Philippine President Rodrigo Duterte plans to meet his Chinese counterpart Xi Jinping to discuss a 2016 arbitration case over the South China Sea as domestic pressure grows on him to stand up to Beijing.
The Permanent Court of Arbitration (PCA) in The Hague handed Manila a legal victory three years ago by rejecting Beijing’s claims to economic rights across large swaths of the South China Sea.
But political opponents and critics have accused Duterte of turning his back on his country by setting aside the case and gambling the Philippines’ territorial integrity to “appease” his newfound ally, China.
That ruling made clear numerous Philippines maritime entitlements under international law and effectively invalidated China’s controversial nine-dash line claim to sovereignty over most of the South China Sea.
Salvador Panelo, a presidential spokesperson, said Duterte would raise the issue when he holds fresh talks with Xi.
“Remember that I said before that there will be a time when I will invoke that arbitral ruling?,” Panelo told a press briefing in Manila, quoting Duterte. “‘This is the time. That’s why I am going there’ – that’s what he said.”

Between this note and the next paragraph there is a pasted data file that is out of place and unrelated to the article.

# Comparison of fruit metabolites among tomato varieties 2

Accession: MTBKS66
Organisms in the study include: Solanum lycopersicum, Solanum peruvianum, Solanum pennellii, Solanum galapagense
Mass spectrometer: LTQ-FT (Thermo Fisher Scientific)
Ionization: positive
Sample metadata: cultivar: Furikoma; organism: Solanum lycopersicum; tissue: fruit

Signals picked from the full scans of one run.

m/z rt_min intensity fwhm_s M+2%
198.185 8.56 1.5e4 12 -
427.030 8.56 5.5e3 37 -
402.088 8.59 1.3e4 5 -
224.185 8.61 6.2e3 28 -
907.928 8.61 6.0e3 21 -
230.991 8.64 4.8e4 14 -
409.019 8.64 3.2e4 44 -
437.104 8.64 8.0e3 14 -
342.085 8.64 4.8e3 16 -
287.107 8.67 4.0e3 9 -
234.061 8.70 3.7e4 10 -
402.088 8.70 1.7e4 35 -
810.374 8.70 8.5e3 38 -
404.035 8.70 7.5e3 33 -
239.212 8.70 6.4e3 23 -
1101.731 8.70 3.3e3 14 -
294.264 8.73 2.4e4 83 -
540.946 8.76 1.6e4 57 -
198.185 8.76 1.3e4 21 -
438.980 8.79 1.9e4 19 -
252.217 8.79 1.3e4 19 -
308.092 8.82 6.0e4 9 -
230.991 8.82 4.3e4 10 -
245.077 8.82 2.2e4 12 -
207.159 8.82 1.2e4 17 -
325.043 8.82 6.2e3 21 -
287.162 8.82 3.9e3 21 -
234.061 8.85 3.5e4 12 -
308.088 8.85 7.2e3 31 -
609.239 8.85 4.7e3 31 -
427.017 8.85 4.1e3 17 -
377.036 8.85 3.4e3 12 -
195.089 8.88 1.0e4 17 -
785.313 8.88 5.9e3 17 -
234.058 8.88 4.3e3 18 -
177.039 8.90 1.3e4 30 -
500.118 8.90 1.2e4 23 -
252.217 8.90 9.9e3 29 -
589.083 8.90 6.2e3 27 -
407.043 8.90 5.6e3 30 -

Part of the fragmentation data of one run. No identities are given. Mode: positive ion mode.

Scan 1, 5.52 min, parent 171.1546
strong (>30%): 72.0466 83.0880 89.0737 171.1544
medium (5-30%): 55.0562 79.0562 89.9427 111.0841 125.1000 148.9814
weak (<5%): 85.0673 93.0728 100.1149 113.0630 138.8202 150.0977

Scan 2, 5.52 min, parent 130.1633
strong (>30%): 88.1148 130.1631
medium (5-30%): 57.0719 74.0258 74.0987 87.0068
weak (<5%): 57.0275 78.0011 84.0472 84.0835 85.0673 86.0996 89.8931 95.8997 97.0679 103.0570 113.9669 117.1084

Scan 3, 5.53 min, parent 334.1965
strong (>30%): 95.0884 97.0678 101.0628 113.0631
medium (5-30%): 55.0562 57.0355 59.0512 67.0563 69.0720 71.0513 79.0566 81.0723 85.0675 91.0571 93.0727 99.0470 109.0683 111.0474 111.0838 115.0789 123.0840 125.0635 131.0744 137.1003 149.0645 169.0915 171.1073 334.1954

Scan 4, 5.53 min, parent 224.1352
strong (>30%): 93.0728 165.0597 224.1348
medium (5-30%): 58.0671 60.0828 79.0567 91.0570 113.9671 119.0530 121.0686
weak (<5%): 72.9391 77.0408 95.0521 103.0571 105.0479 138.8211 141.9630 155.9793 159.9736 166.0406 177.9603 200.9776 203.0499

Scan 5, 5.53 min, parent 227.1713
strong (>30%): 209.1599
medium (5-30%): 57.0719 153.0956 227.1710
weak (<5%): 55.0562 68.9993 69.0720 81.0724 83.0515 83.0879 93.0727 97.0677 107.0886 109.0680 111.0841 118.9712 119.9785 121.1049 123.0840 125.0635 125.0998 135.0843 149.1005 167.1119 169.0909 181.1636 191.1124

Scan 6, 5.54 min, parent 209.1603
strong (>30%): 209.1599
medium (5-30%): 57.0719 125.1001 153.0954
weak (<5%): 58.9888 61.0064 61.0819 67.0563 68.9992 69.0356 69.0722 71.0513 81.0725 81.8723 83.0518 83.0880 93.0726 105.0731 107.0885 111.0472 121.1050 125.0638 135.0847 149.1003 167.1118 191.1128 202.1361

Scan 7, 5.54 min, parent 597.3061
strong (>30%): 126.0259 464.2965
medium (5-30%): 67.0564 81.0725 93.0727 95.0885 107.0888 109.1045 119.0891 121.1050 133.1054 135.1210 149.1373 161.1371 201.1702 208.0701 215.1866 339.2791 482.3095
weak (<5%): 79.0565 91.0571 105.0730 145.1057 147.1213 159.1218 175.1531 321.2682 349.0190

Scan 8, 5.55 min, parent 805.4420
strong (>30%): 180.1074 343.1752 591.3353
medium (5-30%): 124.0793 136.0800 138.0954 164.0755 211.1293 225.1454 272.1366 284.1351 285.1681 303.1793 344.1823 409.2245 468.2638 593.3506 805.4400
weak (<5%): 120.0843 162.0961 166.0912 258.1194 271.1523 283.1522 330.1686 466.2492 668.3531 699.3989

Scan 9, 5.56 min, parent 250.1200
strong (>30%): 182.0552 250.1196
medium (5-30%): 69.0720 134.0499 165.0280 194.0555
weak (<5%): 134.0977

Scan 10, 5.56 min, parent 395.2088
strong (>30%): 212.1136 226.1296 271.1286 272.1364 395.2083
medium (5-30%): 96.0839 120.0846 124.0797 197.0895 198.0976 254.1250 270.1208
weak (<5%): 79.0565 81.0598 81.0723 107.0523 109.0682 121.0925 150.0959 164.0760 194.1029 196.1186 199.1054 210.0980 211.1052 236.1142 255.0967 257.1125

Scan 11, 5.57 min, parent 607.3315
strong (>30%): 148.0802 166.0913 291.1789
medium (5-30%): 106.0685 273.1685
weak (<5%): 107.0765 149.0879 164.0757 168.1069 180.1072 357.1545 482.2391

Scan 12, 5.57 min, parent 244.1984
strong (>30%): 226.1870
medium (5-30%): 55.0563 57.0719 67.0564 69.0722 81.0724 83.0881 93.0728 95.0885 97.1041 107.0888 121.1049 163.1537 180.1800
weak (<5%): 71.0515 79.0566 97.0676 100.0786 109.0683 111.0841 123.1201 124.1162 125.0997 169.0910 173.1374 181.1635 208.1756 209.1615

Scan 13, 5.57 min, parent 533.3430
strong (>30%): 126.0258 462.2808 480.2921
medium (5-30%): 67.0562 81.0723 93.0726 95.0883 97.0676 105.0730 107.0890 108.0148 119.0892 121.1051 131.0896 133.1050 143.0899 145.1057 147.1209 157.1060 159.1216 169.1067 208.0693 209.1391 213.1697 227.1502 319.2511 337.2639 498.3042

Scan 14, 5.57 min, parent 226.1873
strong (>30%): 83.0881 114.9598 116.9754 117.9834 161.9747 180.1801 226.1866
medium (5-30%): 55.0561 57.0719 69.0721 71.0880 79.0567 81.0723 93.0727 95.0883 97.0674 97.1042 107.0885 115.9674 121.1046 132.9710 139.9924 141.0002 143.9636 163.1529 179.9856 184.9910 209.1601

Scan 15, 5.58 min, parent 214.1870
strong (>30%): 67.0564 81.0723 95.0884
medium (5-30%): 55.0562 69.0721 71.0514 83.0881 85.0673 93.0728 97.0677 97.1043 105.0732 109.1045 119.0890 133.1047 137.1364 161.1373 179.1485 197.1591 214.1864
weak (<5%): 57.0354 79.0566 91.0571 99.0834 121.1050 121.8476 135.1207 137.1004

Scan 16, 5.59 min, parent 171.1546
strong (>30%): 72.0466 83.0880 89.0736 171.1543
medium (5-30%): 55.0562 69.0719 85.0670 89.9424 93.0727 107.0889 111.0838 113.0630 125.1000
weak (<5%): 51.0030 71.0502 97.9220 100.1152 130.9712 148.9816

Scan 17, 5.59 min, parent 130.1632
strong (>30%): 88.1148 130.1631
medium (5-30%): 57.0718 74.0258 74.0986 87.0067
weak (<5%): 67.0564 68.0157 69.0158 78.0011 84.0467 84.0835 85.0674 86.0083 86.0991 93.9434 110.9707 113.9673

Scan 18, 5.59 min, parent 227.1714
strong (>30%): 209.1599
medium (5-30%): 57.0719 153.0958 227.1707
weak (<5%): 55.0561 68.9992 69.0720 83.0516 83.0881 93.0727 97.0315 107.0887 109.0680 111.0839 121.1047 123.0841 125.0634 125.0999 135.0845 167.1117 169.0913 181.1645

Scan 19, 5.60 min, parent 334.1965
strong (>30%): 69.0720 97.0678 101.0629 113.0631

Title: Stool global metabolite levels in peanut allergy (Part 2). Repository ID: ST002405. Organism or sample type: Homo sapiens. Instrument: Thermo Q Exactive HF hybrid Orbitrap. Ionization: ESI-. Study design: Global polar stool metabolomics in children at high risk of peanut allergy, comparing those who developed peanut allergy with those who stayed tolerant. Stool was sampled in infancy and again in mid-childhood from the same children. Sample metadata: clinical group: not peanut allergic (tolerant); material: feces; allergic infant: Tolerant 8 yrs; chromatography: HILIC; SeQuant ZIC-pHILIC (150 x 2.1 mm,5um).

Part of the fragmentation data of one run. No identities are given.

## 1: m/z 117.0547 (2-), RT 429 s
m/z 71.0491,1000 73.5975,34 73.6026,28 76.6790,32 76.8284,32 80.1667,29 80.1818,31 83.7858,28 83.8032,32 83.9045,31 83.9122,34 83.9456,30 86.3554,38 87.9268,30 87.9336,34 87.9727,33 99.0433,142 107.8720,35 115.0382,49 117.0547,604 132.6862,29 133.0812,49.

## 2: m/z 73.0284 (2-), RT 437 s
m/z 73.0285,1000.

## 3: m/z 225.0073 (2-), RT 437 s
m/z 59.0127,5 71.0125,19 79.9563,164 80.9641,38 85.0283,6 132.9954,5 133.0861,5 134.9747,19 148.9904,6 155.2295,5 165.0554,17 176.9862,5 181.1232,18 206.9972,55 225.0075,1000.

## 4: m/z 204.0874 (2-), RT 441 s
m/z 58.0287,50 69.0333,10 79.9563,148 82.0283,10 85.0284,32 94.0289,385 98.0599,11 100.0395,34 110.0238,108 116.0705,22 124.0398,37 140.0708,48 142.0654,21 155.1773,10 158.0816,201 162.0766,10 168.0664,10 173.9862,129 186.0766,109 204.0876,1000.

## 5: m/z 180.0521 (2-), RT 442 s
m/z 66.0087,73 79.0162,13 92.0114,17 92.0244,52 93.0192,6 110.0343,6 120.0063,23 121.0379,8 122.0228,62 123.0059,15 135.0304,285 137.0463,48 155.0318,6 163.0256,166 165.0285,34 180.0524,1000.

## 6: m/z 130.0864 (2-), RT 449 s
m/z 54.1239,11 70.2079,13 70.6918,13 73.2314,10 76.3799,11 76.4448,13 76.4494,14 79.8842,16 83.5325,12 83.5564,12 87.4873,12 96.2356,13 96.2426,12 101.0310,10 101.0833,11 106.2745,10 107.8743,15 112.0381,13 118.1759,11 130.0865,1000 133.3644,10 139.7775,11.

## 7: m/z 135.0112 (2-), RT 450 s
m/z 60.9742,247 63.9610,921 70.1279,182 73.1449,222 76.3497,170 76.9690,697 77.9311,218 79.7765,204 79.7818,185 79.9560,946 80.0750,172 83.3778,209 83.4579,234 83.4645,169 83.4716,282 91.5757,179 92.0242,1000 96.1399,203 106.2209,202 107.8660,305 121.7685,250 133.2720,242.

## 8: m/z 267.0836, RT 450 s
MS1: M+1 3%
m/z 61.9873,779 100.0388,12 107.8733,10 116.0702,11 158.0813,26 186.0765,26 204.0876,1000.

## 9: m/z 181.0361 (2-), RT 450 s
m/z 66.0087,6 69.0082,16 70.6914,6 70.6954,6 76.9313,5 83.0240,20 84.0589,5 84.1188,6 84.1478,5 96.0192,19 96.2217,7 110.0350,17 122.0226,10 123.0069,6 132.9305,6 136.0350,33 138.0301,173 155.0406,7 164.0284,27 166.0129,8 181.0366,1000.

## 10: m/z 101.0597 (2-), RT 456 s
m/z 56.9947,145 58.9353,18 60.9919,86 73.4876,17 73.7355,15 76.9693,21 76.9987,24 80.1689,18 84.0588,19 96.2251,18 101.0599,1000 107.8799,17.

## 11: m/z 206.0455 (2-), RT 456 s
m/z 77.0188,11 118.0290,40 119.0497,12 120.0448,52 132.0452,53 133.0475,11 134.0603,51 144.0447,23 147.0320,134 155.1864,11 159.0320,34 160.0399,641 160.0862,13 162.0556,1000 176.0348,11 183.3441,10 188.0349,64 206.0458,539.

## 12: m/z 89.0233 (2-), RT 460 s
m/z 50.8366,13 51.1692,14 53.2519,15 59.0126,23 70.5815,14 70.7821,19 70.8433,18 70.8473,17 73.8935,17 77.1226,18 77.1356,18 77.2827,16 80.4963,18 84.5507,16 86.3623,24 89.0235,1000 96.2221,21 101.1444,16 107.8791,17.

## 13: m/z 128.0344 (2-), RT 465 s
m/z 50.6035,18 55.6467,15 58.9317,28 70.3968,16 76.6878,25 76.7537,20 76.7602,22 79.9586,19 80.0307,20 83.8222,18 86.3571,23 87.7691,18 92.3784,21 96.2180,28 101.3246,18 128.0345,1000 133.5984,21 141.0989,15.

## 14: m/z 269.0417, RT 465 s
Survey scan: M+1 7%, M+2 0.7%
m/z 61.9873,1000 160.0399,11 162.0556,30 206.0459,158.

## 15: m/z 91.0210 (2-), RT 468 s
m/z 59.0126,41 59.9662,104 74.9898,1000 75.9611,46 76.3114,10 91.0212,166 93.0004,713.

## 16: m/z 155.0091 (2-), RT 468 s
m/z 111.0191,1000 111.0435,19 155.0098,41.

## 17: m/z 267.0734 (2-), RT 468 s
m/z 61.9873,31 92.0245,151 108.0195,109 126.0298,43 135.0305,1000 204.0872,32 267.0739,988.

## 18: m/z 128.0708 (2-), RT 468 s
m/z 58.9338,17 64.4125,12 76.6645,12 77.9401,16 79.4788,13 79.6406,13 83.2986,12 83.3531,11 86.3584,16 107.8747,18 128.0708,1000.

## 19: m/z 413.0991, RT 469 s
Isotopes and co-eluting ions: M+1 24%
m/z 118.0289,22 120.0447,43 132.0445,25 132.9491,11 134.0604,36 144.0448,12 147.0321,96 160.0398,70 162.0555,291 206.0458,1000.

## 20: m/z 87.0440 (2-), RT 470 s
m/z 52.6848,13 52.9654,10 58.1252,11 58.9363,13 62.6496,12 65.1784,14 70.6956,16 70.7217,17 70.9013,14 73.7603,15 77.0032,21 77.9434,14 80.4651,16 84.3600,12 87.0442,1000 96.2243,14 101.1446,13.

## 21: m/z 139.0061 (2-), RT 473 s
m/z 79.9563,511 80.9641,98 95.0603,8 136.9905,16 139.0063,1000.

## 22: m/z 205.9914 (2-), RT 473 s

Panelo did not give a date for Duterte’s planned trip to China but said it was likely before the end of the month.
Panelo also said Duterte was interested in furthering discussions about jointly exploring “60-40” for offshore energy reserves inside the Philippines Exclusive Economic Zone (EEZ).
The EEZ is considered to be part of the Philippines’ territory, with its resources “exclusively” reserved for Filipinos, according to its constitution.
Duterte has long maintained that he will not risk going to war with China, by aggressively pressing Beijing about Manila’s territorial claim.
Although he has stood by China and defended his policy of rapprochement and non-confrontation, his defence officials have spoken out.
Two diplomatic protests have been filed, the first over what the Philippines said was a recent “swarming” of more than 100 Chinese fishing boats near a tiny Philippine-occupied island.
The other was about an unannounced passage in July of five Chinese warships through the Philippines’ 19km territorial sea, which Defence Secretary Delfin Lorenzana said was “a failure to observe protocol or common courtesy”.
Despite Duterte’s huge popularity and polls consistently delivering an approval rating of 80 percent and over, the same surveys have shown Filipinos have little trust in China and want their government to stand up to perceived maritime bullying.